IntroductionThis is the story of our 2015 Christmas trip spent in the Colorado mountains, more specifically in the southern ramparts of the spectacular Gore Range. We stayed in one of the 10th Mountain Huts and climbed some peaks in super challenging conditions. A cold front bringing a blast of arctic air was forecasted to come through, but we decided to go anyway. Participants were Shaylee, my 11 year old daughter; Kessler, my 13 year old son; and Kimberly, my young and beautiful wife.
December 24: To Janet's CabinAfter a challenging drive through a blizzard the night before, Kim, Kessler, Shaylee, and I started up towards Janet's Cabin, one of the 10th mountain division huts. Under cloudy skies, we tried to snowshoe fast because of the approaching storm. It was a very cold storm system and it was definitely quite cold on the approach.
Since we were on snowshoes, we had to hike up through the Copper Mountain resort before finding the route into the dense forest and up the valley.
We made good time, stopping only once since it was too cold to stop for very long anyway. We arrived at the hut just before the storm hit.
We were worried about the avalanche danger for the peak climbs, so we decided to use careful route selection and to check conditions carefully.
December 25: Elk Mountain in a BlizzardThe weather was very cold and stormy, with poor visibility and snow falling, but I wanted to get out and climb Elk Mountain and Sugarloaf Peak. No one else wanted to go, so I set up alone. The trail was broken by some skiers up to a hill above the hut. Above that, I broke trail up to Searle Pass and then the conditions became brutal with the high winds. The chill factor was around -40F/-40C on the new chart, but it was still snowing horizontally.
I made my way up the ridge towards Elk Mountain with poor visibility, but every once in a while I could see part of the mountain briefly. Even though visibility was poor, I could see what I took for a very steep slope or cornice on the way to a false summit, but when I got there, it turned out to be not bad. I made my way over the false summits and to the final push up Elk Mountain, which was quite steep considering the conditions.
At the summit of Elk Mountain, I didn't get any views and decided not to continue any further. I couldn't see anything and was worried getting lost in the whiteout. Besides, it was absolutely brutal and I was freezing cold.
I descended the same way. One the way back, there were several snow slumps, but that was in areas not steep enough to slide. I avoided any slide danger by staying on the ridge-tops for the ascent.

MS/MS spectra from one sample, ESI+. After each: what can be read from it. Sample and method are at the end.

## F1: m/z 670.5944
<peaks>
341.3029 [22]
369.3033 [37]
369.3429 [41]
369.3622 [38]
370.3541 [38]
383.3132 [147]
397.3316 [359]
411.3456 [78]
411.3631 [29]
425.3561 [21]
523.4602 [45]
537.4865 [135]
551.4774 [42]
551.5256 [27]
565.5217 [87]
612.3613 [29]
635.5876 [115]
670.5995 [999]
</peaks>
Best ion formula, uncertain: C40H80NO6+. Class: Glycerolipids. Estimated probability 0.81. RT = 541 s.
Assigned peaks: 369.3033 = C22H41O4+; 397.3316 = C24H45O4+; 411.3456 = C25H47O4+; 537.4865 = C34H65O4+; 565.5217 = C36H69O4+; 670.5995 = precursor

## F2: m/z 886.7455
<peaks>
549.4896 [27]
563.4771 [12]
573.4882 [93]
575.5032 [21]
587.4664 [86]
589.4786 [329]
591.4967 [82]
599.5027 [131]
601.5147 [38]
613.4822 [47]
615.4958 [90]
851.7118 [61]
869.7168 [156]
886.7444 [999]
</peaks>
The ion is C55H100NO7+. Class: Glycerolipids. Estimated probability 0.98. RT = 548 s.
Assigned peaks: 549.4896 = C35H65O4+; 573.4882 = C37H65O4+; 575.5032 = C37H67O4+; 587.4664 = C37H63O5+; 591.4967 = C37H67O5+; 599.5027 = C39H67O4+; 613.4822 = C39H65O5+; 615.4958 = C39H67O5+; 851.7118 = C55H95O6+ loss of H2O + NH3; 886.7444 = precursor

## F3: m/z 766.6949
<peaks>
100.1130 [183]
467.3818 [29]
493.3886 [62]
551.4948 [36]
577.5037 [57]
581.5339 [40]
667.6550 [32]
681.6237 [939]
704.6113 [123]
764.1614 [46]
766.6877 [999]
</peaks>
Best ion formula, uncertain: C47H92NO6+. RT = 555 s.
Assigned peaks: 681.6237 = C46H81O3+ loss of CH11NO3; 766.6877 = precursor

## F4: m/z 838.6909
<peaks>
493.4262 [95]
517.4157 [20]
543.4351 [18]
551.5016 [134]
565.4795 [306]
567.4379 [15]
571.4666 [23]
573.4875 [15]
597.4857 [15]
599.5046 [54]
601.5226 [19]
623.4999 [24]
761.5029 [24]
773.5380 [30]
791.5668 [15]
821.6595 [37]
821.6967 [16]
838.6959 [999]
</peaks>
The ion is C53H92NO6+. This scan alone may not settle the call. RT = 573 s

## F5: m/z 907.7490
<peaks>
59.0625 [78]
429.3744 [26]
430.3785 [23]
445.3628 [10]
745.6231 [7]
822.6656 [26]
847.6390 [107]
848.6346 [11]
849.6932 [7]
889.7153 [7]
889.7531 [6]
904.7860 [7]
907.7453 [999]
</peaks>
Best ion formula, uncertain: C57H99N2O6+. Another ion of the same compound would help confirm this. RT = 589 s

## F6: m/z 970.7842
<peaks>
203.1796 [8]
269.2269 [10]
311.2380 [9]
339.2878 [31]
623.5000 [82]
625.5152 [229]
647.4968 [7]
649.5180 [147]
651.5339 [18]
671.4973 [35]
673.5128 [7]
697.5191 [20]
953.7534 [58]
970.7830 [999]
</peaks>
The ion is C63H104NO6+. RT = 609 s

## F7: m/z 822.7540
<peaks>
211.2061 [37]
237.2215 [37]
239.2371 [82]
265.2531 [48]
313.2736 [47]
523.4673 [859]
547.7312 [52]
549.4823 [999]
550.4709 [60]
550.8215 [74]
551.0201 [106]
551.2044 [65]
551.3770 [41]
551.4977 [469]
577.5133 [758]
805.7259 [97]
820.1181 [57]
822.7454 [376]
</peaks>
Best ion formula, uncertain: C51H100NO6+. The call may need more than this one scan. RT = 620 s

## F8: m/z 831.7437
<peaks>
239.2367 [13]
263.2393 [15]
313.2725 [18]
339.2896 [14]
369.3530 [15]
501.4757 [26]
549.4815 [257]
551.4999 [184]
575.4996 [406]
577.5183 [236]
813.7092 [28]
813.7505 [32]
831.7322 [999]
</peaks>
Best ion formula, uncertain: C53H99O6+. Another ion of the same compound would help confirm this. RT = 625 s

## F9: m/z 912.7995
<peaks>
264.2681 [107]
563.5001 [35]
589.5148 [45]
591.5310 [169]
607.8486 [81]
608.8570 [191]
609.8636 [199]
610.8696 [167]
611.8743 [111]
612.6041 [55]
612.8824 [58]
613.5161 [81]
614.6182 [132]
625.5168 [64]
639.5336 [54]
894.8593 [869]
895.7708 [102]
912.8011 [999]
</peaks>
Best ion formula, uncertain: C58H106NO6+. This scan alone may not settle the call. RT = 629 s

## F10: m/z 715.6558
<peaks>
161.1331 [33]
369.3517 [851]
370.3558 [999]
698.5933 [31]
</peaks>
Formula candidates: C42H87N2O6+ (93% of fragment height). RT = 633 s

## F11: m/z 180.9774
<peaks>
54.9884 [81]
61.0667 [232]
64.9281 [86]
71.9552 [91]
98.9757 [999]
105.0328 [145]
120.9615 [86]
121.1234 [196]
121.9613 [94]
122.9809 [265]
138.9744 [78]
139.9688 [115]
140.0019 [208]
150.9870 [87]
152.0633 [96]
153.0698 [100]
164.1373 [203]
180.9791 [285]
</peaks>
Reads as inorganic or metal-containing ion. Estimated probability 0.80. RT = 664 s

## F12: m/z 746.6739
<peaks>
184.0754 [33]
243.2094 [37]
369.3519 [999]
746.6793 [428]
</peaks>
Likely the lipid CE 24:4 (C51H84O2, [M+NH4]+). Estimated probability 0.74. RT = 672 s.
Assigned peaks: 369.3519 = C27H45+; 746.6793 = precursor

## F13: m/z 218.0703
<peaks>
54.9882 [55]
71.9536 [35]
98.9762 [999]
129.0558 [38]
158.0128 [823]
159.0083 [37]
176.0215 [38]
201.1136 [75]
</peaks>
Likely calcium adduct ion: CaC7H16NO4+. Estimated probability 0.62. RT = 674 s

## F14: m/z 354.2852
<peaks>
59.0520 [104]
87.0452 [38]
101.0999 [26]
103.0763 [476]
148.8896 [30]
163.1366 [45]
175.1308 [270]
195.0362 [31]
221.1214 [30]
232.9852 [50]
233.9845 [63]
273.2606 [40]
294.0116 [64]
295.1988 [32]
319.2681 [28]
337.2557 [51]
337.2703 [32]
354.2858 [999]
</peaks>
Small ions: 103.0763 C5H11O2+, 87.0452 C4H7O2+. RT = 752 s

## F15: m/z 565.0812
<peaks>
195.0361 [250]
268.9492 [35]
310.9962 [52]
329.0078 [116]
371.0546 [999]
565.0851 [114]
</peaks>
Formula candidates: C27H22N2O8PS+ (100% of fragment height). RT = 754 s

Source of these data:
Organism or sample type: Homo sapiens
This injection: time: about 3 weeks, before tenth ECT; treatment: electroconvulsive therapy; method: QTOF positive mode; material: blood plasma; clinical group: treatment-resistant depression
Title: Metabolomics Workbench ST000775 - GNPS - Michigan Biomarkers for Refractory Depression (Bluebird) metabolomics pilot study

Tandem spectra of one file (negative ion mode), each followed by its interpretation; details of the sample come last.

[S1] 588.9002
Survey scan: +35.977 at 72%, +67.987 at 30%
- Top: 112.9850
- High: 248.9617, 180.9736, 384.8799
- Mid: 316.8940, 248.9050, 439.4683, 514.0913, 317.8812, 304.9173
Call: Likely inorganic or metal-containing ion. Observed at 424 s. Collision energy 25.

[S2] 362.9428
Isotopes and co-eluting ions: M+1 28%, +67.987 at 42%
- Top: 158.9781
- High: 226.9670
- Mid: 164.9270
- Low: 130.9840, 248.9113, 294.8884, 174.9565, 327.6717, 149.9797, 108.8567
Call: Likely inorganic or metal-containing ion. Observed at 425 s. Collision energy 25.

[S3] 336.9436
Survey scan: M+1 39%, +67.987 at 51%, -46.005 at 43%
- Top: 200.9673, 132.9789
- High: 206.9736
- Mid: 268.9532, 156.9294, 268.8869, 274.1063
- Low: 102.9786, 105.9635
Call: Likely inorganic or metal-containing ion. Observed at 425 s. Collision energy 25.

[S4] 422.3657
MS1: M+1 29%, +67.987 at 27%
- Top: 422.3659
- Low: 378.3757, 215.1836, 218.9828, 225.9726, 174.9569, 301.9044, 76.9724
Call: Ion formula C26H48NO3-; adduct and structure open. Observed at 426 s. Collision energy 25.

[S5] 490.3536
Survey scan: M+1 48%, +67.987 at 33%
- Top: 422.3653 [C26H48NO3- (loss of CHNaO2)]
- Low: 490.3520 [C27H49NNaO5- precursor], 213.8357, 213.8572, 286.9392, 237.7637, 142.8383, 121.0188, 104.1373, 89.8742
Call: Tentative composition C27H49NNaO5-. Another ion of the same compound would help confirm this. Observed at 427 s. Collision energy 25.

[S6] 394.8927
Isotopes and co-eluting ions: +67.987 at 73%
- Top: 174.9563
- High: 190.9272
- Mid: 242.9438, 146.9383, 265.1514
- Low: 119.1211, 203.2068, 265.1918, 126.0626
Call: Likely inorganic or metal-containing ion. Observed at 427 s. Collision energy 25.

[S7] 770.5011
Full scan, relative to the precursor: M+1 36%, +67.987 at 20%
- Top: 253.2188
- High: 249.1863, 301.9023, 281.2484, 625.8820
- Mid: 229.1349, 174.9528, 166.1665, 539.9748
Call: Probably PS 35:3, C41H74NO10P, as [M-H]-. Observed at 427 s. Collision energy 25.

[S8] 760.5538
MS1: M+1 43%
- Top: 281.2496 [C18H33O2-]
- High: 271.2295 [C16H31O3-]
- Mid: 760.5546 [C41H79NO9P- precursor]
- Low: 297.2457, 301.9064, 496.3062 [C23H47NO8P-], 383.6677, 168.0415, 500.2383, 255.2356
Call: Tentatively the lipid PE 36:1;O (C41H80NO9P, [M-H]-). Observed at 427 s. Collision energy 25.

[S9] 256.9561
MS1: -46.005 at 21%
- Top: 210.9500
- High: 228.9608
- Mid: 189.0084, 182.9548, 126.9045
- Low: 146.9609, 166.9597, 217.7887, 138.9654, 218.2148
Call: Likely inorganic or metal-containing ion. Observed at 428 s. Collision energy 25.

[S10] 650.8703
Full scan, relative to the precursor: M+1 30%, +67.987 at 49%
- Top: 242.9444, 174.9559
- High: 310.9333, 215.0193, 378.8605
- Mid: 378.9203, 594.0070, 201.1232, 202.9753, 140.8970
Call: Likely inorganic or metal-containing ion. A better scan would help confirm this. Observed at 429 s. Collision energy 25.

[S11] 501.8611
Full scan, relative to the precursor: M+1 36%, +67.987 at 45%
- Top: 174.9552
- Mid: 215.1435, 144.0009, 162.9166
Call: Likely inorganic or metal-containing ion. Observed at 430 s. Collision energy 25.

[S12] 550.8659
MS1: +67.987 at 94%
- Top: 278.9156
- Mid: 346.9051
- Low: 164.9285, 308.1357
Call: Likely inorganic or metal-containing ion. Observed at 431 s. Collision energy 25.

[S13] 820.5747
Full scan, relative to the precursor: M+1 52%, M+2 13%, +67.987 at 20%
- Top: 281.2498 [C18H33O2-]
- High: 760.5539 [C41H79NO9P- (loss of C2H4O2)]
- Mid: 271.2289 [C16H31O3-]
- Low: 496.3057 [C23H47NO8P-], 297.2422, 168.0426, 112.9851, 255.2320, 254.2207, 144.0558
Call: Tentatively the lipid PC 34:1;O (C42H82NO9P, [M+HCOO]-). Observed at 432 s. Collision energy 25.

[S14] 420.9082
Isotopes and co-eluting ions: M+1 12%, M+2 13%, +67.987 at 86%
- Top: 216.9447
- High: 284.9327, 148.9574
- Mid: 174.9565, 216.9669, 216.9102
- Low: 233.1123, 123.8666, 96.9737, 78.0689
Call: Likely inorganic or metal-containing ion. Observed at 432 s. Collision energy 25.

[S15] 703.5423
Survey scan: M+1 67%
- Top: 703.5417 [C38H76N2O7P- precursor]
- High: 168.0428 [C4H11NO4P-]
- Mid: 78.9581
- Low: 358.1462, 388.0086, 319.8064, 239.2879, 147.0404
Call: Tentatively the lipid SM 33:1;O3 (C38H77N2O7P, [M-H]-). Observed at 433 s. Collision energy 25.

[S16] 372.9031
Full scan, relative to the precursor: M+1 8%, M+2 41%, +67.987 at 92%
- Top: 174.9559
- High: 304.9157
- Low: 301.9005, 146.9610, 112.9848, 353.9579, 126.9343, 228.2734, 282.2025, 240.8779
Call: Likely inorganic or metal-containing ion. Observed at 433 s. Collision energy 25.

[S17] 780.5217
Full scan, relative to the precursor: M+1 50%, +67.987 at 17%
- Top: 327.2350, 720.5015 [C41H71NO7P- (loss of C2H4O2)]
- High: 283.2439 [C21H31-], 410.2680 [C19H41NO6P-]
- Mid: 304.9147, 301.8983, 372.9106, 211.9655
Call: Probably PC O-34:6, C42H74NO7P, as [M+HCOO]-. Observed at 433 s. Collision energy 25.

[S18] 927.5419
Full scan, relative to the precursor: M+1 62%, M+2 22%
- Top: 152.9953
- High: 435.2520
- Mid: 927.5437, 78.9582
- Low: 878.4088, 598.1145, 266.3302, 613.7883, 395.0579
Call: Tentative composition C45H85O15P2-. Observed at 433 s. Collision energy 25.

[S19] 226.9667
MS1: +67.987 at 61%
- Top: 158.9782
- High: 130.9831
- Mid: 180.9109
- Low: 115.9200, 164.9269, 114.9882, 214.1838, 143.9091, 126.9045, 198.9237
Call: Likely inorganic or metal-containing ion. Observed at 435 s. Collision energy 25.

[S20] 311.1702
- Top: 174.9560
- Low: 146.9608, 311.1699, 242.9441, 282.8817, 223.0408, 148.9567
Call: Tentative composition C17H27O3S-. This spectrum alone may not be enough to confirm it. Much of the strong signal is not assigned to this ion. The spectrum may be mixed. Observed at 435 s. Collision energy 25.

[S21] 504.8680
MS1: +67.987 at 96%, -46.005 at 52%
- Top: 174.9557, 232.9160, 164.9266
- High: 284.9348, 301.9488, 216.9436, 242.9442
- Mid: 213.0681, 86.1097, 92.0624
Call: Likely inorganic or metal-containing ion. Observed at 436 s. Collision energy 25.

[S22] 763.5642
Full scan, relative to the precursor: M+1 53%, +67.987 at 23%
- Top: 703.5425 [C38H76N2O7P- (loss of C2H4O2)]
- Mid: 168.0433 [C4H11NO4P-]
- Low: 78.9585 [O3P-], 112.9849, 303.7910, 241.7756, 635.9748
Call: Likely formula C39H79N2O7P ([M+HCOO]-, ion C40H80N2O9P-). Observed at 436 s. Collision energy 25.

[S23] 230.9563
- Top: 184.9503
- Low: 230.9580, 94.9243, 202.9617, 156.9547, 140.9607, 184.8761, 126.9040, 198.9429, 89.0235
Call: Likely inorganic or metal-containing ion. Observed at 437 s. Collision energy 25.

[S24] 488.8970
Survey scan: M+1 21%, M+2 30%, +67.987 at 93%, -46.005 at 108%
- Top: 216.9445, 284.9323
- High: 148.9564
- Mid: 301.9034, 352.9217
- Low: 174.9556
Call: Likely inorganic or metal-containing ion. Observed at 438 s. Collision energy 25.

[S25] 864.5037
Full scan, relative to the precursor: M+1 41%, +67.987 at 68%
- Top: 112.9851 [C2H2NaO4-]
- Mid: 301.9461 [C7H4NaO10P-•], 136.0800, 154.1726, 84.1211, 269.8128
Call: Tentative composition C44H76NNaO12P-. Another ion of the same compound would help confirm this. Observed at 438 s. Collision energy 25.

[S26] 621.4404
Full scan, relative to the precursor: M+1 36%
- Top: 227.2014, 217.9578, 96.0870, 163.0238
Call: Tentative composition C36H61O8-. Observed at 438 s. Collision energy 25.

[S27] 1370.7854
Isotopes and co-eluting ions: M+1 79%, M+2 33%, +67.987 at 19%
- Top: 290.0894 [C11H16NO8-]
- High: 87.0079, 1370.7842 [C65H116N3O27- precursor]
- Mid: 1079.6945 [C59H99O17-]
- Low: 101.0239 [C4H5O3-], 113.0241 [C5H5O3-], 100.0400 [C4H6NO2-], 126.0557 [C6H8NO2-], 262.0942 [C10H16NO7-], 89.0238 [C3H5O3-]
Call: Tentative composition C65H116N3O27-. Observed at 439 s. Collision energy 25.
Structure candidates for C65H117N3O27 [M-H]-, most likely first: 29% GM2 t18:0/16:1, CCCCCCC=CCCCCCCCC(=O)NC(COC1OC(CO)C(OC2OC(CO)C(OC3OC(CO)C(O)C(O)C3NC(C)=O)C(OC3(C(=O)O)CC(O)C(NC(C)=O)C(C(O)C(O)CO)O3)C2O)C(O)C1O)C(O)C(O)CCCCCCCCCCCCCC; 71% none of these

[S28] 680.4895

The evening was spent playing games (mostly) Uno, telling stories, and having a good time.
December 26: Jacque Peak Under High Winds and Cold TemperaturesWe awoke to -24F (-31C) at the mountain hut. The skies were mostly sunny though. Kessler and I set off for the summit of Jacque Peak, 13,211 feet/4027 meters elevation.
Since I had broken the trail to Searle Pass the day before, we made faster time to the pass than I did on the previous day. Once we were at the pass, it was windy and cold again.
After a very brief break at the pass to get some water, we headed up the ridge towards Jacque Peak. The ridge had pretty good snow conditions, but there were a few places where the snow was deep and a few place where the wind had blown off the snow leaving exposed rock.
Kessler was moving faster than me, but he would have to find a place sheltered from the wind in order to wait for me since it was so cold.
The ridge seemed much longer than expected and when we got to the major false summit (almost a mountain in itself), at 12,660 feet, it was disheartening to see how much further the summit still was. We also had to descend a fair distance before climbing up towards the true summit.
The route to the summit was also more difficult than we expected and we had some steep rock scrambling, which was tedious since there were areas of soft snow between the rocks.
Eventually we made our way up another false summit and to the true summit. It was a hard earned summit, but the wind was just screaming. I calculated the windchill to be -54F (-48C) on the new chart and -81F (-63C) on the old!
We didn't spend much time on the summit, but got a hot drink (we had brought it up in a thermos) and ate a very brief lunch. Other than our brief break at Searle Pass, this was our only rest.
The views were absolutely spectacular and we could see much of the Gore Range and Sawatch, as well as the other surrounding mountain ranges. Still, with the cold, we didn't spend much time on the summit. We headed back down the mountain using the same route, but we found a better way through the rock scrambling section and avoided much of it.
It was a very spectacular climb, but very cold, and the ridge was much longer than we thought it would be. The rest of the group was happy to see us when we stumbled into the cabin.
It stayed well below zero all day, even at the cabin.
December 27: Homeward BoundIt was still cold, but not nearly as cold as the day before. The temperature even rose above zero. We packed up and had a sunny snowshoe down the packed trail and to the vehicle.
It was a bit chilly at times, and the trip was challenging, but it was still a great experience.